Study: Caffeine, Stress, and Brain function

By R. Ryan S Patel DO, FAPA OSU-CCS Psychiatrist

According to the Food and Drug Administration, caffeine is widely available and upto 80% of adults have caffeine everyday, upto 200mg, which is about 10 ounces of coffee (1).

Sometimes caffeine is used to help stay awake, alert, keep up with academic demands, etc.

While the many benefits of caffeine have been widely documented, problems and side effects caffeine are not as widely known.

One study looked at the impact of caffeine on stress (2).

Who was involved in the study? (2)

  • 25 participants who used caffeine regularly or were light user of caffeine.
  • Subjects received placebo or caffeine (3.5mg per kilogram of body weight, about 238mg for a person weighing 150 pounds)

What was measured? (2)

  • Blood pressure, cortisol (stress hormone), norepinephrine and epinephrine (also involved in stress response and other functions).
  • Measurements were taken at rest, during a stressful laboratory task, and afterwards at rest.

What were the results? (2)

  • Compared to placebo, caffeine caused more than DOUBLE the levels of epinephrine and cortisol, both involved in stress response.
  • Effects were similar in both habitual and light users.
  • Habitual use of caffeine did not development of tolerance to the bodily response.
  • Even at rest, caffeine increased blood pressure and plasma norepinephrine levels.

What do the results mean?

Caffeine may increase your stress level whether you are using caffeine sporadically or regularly.

What are some other effects of too much caffeine?

  • Caffeine had as early as 7am lead to less efficient sleep and reduced total sleep at 9pm (3).
  • Some people have more daytime sleepiness because of caffeine related sleep disruption (4).
  • Caffeine can reduce bloodflow to the brain by up to 27% (5)
  • Too much caffeine can cause (1):
    • Worsening of anxiety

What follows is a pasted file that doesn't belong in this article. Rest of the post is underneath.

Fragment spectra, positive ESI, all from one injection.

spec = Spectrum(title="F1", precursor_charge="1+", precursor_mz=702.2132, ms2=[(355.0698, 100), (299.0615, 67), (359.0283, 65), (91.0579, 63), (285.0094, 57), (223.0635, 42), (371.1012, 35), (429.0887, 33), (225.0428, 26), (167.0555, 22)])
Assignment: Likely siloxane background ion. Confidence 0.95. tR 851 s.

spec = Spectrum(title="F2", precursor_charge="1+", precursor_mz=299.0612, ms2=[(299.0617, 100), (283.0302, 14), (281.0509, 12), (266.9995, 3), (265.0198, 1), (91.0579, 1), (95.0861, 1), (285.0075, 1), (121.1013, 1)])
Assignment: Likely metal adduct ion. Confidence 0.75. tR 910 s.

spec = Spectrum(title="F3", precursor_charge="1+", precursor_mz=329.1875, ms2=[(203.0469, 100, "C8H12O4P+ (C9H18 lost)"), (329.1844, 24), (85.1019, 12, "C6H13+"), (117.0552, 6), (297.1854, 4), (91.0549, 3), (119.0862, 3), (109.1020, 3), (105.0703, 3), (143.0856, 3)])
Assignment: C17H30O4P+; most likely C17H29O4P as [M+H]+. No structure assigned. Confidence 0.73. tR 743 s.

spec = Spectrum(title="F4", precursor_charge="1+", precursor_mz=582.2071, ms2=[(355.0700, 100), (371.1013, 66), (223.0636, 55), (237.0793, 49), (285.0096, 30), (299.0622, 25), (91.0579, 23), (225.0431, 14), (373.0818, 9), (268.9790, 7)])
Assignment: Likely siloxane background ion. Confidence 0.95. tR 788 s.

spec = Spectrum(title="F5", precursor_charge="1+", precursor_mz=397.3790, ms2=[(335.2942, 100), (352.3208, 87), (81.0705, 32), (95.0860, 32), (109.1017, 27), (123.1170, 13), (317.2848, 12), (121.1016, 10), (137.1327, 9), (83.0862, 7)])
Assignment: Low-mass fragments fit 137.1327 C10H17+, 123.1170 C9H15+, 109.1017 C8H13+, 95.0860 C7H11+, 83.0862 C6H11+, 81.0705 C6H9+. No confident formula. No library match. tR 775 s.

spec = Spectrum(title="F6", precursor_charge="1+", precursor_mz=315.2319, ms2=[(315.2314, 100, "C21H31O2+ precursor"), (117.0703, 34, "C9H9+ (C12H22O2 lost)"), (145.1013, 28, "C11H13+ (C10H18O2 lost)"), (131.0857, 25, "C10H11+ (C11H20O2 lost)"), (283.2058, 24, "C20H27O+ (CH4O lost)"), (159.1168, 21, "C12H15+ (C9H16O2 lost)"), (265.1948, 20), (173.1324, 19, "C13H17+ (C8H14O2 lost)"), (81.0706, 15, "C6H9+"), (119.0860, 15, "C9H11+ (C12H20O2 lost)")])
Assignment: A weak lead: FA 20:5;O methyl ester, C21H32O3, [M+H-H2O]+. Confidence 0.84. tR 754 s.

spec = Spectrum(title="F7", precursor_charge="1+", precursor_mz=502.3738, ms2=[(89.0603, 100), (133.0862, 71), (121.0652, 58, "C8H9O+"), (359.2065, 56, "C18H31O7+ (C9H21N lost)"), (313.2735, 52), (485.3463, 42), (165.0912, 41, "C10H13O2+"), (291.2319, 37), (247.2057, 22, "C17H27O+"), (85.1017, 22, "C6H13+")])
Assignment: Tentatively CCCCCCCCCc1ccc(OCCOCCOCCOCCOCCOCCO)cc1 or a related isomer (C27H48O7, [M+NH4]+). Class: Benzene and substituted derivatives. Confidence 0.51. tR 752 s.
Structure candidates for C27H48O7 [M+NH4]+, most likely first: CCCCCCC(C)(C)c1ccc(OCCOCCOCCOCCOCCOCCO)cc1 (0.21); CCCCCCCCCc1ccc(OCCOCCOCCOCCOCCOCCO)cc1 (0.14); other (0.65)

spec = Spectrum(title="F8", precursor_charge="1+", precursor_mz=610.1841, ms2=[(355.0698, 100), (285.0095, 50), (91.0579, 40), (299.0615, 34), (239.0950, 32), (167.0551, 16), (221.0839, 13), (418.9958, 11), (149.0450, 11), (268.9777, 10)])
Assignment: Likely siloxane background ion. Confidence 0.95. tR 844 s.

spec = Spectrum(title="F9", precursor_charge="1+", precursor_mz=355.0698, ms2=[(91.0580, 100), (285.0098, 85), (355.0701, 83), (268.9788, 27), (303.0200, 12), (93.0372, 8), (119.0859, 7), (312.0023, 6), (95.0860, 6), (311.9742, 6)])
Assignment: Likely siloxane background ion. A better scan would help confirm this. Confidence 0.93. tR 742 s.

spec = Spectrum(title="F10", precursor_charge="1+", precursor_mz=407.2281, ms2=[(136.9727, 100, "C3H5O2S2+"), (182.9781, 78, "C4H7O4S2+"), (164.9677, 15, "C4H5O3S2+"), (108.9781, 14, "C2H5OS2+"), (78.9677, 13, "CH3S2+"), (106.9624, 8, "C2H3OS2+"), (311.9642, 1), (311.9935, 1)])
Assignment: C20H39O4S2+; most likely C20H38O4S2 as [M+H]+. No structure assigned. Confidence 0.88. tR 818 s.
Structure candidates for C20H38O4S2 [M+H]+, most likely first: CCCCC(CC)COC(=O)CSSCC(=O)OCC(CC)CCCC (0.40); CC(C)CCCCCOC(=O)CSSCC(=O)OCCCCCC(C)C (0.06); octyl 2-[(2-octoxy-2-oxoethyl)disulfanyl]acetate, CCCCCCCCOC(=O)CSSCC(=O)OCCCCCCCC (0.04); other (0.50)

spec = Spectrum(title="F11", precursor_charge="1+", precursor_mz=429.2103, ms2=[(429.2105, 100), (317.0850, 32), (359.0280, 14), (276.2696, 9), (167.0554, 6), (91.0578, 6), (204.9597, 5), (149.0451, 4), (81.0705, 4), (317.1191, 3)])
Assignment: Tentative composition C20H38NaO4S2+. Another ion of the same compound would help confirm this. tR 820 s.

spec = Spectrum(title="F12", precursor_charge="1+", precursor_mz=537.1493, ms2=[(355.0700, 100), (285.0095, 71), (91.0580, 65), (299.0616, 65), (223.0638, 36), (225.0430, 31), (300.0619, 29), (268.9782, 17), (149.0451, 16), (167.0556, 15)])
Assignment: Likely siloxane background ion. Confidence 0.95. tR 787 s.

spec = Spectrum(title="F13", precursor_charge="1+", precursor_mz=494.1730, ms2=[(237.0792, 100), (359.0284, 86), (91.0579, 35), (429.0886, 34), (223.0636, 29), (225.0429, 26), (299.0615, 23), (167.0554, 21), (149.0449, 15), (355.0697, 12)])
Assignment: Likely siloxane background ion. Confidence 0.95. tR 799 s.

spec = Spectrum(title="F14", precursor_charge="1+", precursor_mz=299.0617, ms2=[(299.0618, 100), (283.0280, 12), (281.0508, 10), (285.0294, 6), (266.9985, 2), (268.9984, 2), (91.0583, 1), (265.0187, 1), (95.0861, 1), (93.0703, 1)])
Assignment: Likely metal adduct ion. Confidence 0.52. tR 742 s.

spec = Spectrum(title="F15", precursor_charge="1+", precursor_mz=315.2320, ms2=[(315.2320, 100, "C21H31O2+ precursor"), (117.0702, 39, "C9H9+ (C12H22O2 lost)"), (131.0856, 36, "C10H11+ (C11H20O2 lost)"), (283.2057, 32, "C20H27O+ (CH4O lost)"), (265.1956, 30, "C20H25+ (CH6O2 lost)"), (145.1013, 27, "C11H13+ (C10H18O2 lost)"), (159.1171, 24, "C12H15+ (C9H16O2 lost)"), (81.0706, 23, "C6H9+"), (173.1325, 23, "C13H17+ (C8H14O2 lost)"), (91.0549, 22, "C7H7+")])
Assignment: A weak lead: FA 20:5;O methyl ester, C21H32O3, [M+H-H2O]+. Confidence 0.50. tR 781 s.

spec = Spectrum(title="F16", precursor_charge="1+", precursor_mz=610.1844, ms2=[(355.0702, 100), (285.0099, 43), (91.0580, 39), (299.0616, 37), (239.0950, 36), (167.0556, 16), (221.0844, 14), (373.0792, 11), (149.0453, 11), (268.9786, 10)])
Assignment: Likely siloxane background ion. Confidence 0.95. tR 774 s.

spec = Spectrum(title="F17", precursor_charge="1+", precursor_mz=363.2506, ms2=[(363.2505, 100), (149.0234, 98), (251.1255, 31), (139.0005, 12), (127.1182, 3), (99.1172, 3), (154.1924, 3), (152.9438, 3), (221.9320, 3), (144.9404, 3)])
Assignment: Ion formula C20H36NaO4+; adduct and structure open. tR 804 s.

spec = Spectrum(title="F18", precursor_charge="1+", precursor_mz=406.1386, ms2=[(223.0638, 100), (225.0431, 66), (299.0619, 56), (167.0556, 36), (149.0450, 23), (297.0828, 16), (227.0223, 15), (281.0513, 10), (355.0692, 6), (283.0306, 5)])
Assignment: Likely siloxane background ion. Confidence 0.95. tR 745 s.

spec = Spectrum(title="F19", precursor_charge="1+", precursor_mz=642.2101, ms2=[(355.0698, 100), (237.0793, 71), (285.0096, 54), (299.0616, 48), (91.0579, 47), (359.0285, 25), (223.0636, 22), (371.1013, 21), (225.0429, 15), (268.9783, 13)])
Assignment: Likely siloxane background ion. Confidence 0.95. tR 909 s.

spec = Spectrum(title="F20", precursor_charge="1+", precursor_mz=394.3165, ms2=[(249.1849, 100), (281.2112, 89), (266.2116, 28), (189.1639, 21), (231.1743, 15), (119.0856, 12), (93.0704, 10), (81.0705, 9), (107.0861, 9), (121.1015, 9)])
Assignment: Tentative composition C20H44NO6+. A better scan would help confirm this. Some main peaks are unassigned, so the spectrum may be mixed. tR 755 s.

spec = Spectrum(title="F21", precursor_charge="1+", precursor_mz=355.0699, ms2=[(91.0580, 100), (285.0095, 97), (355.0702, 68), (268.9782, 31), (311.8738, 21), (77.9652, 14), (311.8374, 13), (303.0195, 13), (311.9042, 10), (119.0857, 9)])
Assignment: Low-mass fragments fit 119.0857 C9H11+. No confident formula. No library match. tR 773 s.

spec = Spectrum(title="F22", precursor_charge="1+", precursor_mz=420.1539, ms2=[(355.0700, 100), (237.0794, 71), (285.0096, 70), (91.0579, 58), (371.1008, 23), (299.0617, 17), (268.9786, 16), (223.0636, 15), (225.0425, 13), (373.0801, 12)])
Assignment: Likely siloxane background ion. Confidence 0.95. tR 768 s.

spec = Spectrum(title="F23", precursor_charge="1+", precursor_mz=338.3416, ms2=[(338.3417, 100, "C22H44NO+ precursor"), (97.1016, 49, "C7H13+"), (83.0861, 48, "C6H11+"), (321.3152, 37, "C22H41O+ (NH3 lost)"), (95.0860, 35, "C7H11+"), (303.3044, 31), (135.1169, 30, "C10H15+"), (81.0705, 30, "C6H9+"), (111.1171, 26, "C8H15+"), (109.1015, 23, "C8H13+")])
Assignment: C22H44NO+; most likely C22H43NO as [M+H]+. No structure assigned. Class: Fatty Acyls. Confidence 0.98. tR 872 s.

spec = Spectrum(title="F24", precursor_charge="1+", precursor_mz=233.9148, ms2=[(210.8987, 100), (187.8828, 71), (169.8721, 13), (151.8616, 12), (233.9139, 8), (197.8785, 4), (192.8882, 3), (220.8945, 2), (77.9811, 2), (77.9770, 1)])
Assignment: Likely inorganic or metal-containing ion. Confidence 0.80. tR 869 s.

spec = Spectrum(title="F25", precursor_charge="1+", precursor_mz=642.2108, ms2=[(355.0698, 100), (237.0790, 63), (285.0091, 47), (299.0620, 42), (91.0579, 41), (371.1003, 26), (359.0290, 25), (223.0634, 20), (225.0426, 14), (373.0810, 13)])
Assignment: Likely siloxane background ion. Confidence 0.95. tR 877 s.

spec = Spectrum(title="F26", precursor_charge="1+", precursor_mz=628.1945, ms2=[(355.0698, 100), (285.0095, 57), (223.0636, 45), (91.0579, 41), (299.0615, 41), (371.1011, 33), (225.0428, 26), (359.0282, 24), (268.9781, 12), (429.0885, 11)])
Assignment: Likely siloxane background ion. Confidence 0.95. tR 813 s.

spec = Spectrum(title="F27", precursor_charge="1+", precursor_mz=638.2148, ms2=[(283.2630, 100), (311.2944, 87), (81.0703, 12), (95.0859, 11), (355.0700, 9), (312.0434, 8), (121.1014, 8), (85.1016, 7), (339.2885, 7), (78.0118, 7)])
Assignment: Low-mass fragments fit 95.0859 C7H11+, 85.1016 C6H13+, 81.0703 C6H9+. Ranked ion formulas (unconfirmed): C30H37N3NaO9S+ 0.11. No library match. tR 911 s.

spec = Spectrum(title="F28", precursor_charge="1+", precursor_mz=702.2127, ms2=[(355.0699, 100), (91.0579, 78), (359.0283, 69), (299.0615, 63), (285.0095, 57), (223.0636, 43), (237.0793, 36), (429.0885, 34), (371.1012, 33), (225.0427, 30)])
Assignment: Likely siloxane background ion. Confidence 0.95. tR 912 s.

• Jitteriness
    • Nervousness
    • Sleep disturbance
    • Headaches
    • Make your heart beat faster,  palpitations, high blood pressure, abnormal heart rhythms

What are some caveats?

  • This is a small study and there are many studies showing positive and negative effects of caffeine.
  • Not everyone has the same benefits or side effects caffeine.
  • The AMOUNT of caffeine that has beneficial and harmful effects can be different for different people.
  • Some people can metabolize caffeine much faster or slower than others (6).
  • For some people, it can take days to weeks to see benefits from reducing or eliminating caffeine.
  • Stopping caffeine abruptly can lead to withdrawal headaches, irritability, and other symptoms.

Are you feeling stressed, irritable or anxious? How is your caffeine intake? Could you benefit from less?

Disclaimer: This article is intended to be informative only. It is advised that you check with your own physician/mental health provider before implementing any changes. With this article, the author is not rendering medical advice, nor diagnosing, prescribing, or treating any condition, or injury; and therefore claims no responsibility to any person or entity for any liability, loss, or injury caused directly or indirectly as a result of the use, application, or interpretation of the material presented.

References:

  1. https://www.fda.gov/downloads/ucm200805.pdf
  2. Land JD, Adcock RA, Williams RB, Kuhn CM. Caffeine effects on cardiovascular and neuroendocrine responses to acute psychosocial stress and their relationship to level of habitual caffeine consumption.  Psychosom Med. 1990 May-Jun;52(3):320-36.
  3. H.P. Landolt, E. Werth, A.A. Borbely, D.J. Dijk.  Caffeine intake (200 mg) in the morning affects human sleep and EEG power spectra at night. Brain Research, 675 (1–2) (1995), pp. 67–74.